Hiroko TaguchiRyouko TanakaNatsumi YanaseTomoe Tamiyasu
Le Fruit de la Grisaia
Also known as: Gurizaia no Kajitsu
Episode 1 also reviewed here: Anime 1st episodes 2014: F
Medium: TV, series
Year: 2014
Director: Tensho
Actor: Hiroko Taguchi, Takahiro Sakurai, Ai Shimizu, Akane Tomonaga, Erika Narumi, Kaori Mizuhashi, Natsumi Yanase, Ryouko Tanaka, Tomoe Tamiyasu
Keywords: Grisaia, anime
Country: Japan
Language: Japanese
Format: 13 episodes
Url: http://www.animenewsnetwork.com/encyclopedia/anime.php?id=16140
Website category: Anime 2014
Review date: 8 March 2015
Amazing. I didn't hate it at all. I'm even looking forward to the other two series in the trilogy.
The original version of this story is a highly praised adult visual novel (i.e. computer game), with about 80 hours of gameplay that got boiled down here to 13 episodes. By my calculations, that meant discarding about 95% of the original material. Unsurprisingly, the comments I've seen from game fans have been savage, calling the show a train wreck and asking why it wasn't given more episodes. I get the impression that over-condensed adaptation is a problem with many modern anime series.
Me, though, I liked it. I thought it was good. I haven't played the game, so I can't compare. That said, though, I can see a reflection of those people's point of view, in that I think some of the characterisation gets lost in the wash. Too many silly girls and tragic backstories, not enough screen time to do everyone full justice. Thus, for instance, I don't think I was sufficiently conscious at the time of Sachi's peculiarities. She's the polite one who wears a maid outfit and will always do whatever anyone asks of her. Exactly. To the letter. Even if it requires explosives. (The latter isn't being played for comedy, by the way.) You'd think that would have to be a memorable character... yet somehow she gets lost in the crowd a bit. Thus, for instance, I didn't get full value from the gag of Sachi being asked not to talk about something, only for her to email around a picture of it, with the subject "I can't say a thing" and the message "I didn't see a thing".
The show's fundamentals are strong, though. Our protagonist is Yuji Kazami, an assassin who's asked to be allowed to go to school. As far as we can tell, he just wants to live a quiet life and be ordinary. Fat chance. Mihama Academy is a faintly prison-school with only five students (all female, eccentric and hiding dark secrets), which Yuji will decide is a place where rich people send their broken children to forget about them.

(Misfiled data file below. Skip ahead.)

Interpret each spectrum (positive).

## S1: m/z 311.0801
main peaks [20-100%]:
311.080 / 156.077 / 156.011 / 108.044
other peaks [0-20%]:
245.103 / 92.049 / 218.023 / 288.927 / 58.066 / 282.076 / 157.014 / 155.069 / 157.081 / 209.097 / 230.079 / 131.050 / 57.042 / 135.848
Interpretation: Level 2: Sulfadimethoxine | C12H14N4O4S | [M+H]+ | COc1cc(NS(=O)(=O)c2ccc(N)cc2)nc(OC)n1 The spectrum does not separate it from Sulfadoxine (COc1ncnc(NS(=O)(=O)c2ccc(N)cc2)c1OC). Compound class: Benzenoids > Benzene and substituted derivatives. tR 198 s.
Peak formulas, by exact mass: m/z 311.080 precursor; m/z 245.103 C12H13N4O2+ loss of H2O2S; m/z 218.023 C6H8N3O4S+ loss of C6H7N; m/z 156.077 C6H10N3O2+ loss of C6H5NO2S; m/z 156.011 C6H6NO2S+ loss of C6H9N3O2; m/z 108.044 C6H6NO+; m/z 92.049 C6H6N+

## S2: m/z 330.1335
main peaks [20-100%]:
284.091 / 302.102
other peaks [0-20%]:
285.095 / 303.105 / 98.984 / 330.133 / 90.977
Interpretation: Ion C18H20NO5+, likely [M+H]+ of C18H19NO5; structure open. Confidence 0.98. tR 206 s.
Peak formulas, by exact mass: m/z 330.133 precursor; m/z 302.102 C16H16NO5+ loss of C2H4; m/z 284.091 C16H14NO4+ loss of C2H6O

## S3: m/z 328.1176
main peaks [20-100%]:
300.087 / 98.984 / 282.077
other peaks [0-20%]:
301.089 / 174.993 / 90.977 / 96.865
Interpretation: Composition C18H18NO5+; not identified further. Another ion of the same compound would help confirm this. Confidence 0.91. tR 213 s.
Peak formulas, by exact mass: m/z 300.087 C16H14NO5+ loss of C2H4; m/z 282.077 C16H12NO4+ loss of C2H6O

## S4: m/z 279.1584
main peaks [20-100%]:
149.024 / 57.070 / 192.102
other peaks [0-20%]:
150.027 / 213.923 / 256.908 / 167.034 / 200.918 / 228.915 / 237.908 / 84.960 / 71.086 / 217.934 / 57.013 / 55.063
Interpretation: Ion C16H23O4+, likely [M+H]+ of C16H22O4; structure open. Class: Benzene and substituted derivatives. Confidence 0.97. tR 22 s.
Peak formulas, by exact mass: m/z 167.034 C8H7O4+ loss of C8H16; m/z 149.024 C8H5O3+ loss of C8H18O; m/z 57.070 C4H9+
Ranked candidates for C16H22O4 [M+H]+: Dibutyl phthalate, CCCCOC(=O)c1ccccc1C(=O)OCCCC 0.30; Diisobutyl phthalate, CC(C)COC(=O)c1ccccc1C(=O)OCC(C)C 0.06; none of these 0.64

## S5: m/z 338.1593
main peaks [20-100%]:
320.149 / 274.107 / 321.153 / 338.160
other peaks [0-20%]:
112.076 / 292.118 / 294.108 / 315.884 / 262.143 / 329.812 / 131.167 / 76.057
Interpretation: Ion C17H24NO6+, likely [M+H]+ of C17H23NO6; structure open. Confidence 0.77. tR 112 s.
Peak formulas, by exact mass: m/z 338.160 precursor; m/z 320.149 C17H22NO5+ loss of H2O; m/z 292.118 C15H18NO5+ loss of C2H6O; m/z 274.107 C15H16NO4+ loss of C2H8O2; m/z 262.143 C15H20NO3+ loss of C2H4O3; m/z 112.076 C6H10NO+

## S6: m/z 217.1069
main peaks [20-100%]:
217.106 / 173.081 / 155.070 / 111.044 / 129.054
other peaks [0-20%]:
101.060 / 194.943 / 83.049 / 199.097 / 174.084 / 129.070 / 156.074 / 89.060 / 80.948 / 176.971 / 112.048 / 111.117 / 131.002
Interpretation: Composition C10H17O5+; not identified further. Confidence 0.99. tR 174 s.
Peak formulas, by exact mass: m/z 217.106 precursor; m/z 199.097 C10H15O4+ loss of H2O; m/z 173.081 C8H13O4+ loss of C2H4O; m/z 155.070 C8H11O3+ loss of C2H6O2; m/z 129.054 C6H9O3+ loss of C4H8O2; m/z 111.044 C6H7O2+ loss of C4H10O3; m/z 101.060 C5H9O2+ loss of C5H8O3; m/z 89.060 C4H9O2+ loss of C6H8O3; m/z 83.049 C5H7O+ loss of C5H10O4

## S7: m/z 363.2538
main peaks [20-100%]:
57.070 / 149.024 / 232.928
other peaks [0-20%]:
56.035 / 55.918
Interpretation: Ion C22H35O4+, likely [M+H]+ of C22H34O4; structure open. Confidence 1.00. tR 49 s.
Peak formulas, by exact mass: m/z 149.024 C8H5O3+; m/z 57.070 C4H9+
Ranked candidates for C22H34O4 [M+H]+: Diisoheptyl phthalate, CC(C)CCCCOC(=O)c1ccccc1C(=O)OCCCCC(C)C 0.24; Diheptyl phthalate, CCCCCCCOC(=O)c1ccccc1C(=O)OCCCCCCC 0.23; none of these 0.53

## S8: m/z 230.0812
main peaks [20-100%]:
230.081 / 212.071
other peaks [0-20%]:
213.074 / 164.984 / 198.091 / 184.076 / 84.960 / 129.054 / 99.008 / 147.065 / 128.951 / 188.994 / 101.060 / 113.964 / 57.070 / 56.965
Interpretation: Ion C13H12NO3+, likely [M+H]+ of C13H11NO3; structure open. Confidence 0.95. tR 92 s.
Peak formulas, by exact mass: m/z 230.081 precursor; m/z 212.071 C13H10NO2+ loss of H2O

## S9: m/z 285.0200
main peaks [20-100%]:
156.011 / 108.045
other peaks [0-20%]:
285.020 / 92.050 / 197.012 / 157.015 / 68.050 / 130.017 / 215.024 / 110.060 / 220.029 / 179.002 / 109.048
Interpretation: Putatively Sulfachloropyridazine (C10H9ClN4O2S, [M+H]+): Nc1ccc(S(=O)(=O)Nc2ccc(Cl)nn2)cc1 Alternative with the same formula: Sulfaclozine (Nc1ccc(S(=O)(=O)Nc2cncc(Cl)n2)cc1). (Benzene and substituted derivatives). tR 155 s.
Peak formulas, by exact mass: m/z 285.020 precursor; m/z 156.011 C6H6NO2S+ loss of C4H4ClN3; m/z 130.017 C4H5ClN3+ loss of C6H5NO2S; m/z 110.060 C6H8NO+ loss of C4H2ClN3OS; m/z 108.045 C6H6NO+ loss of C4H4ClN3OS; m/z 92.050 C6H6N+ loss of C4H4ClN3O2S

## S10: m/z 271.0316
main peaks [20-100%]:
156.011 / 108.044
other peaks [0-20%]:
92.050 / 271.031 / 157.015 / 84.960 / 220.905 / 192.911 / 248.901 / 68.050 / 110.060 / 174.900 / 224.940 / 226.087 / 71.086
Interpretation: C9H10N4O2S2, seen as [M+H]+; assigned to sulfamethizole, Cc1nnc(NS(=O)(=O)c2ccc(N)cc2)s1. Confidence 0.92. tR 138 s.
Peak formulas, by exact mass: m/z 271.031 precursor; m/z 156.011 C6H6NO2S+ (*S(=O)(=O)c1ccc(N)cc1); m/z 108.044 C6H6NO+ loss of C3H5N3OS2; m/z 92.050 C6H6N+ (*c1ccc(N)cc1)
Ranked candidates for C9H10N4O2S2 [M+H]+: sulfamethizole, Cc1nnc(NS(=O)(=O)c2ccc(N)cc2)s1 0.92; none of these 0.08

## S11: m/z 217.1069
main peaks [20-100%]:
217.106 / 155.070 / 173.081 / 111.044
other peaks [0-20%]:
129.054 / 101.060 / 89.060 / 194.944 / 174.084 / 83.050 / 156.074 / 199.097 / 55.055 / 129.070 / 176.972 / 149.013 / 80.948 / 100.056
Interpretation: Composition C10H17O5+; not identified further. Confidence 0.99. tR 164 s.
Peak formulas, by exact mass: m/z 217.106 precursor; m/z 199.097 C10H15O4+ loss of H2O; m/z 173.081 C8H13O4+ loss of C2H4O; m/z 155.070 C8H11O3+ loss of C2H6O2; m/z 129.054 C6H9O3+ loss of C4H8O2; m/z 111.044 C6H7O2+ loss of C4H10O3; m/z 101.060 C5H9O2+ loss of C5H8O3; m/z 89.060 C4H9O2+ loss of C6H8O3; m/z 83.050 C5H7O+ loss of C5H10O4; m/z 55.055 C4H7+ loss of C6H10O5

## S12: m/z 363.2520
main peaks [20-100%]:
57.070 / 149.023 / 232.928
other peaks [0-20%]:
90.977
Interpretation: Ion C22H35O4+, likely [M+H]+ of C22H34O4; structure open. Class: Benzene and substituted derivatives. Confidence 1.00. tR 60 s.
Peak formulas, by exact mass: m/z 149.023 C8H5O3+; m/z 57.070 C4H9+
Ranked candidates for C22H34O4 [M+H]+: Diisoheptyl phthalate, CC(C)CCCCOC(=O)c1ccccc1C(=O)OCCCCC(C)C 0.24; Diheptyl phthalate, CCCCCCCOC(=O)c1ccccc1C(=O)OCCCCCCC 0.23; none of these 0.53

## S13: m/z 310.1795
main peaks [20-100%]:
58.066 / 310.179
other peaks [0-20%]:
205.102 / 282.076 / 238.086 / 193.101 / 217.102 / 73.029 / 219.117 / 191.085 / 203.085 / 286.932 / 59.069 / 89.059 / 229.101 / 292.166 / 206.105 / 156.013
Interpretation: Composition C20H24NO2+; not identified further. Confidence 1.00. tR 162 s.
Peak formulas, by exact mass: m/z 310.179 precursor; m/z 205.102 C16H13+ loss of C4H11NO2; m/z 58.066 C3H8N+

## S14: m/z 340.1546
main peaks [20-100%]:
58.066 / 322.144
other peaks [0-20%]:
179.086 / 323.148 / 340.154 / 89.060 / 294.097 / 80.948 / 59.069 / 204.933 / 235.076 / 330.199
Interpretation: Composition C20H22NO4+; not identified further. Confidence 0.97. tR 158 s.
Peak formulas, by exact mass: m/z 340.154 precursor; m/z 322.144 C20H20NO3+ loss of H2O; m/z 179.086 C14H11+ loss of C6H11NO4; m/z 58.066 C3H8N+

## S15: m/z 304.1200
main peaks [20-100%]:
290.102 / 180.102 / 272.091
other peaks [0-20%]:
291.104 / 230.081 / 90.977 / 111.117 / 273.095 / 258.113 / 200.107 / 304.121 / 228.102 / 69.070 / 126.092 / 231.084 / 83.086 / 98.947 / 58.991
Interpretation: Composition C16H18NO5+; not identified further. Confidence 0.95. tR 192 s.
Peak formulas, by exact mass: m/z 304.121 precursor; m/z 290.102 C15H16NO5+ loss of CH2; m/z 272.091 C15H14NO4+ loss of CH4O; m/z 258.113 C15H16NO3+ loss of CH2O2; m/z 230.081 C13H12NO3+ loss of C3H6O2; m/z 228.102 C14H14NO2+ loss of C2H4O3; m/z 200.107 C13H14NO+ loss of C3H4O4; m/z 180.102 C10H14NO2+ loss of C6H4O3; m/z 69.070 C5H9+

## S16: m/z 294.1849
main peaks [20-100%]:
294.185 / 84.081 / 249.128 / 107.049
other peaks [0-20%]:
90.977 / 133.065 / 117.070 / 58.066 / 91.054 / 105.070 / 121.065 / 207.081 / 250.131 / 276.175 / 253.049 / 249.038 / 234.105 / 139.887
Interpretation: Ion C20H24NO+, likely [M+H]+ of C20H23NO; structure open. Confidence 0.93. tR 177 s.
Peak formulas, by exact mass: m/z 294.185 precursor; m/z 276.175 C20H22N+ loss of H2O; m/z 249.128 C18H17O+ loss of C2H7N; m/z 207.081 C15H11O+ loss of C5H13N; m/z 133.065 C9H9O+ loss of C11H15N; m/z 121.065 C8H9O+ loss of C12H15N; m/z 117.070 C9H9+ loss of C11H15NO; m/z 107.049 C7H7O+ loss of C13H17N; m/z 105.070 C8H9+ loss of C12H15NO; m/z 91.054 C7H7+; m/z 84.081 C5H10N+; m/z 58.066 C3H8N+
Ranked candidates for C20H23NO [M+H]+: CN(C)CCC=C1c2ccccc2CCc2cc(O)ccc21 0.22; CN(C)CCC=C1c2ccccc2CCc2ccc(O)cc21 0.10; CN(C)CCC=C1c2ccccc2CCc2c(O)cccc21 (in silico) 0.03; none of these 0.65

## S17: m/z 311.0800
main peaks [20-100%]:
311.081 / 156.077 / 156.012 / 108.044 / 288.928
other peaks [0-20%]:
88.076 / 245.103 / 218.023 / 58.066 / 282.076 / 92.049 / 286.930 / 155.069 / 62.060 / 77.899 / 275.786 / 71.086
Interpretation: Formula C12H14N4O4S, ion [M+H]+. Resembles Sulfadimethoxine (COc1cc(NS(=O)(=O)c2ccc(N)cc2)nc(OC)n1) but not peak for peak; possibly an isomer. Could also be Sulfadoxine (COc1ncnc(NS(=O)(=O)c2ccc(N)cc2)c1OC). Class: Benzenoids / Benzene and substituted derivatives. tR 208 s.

I got almost none of that from episode one, though, which instead made me think I'd hate the show. I nearly didn't continue. Episode one gave me the following:
(a) a harem hero surrounded by bimbos, with even the head teacher, Chizuru, surely being too stupid to live.
(b) fanservice and panty shots.
(c) every sign that Yuuji's going to become the focus of everyone's sexual attention, despite having the human warmth of a rattlesnake. For example, the episode takes only ten minutes to go from Amane's first meeting with Yuuji to her flaunting herself naked in his bedroom. (Nothing happens, but that's not the point.)
...and then, to my amazement, ep.2 was fine. I enjoyed it. I enjoyed the whole series. No one else does anything suicidal (thank you, Chizuru), unless of course they're actually attempting suicide. The fanservice doesn't disappear, but it diminishes and stops vandalising episodes. We also get no more porn-logic scenes, like a naked girl in the bedroom of a boy she'd only just met. (Besides, with Amane as with everyone else, there was a reason for her actions and when we eventually learn it, it's an utter screaming horror.)
I'm not defending the director's arse fetish, though.
The characters also improve when you get to know them. Some had been good even in ep.1, though. Michiru was already funny and gets funnier, while Yumiko's hostility is a breath of fresh air. Get within slashing range and she'll stick a knife in you. (She's less striking in later episodes after the show's dug into her backstory and partly humanised her.) All the girls unfold and before long they feel like a family.
Yuuji's distinctive, too. He does help his new classmates, in roles ranging from therapist to hit man, but he's also a complete bastard who gives the impression of hating everyone in the world. In ep.3, for instance, Sachi starts talking girly to Yuuji and he just tunes out. He's pretending to listen, but his answers are just random words. That's dangerous with Sachi. Meanwhile his notions of helping people can be scary, although I was amused by his idea of playing Daddy. I was surprised when the last episode just uses him as a sniper, but in fact that was the right decision because it wasn't his story.
I like this series a lot. It's funny and entertaining, but it's also got some deeply brutal material up its sleeve. Survivor guilt, suicide, super-rich corrupt families, post-traumatic stress disorder and more. The visual novel's fans have some pungent opinions about this anime, but I think the adaptation works even if the fanservice can be ill-chosen and we could have definitely used more episodes. The ending's sequel-hunting, but that's okay because this month we're getting anime adaptations of the trilogy's other two games: Le Labyrinthe de la Grisaia and Le Eden de la Grisaia. I'll be watching them. There are things I want to know. Yuuji's sister, for instance. I'd recommend it, unless you're squeamish.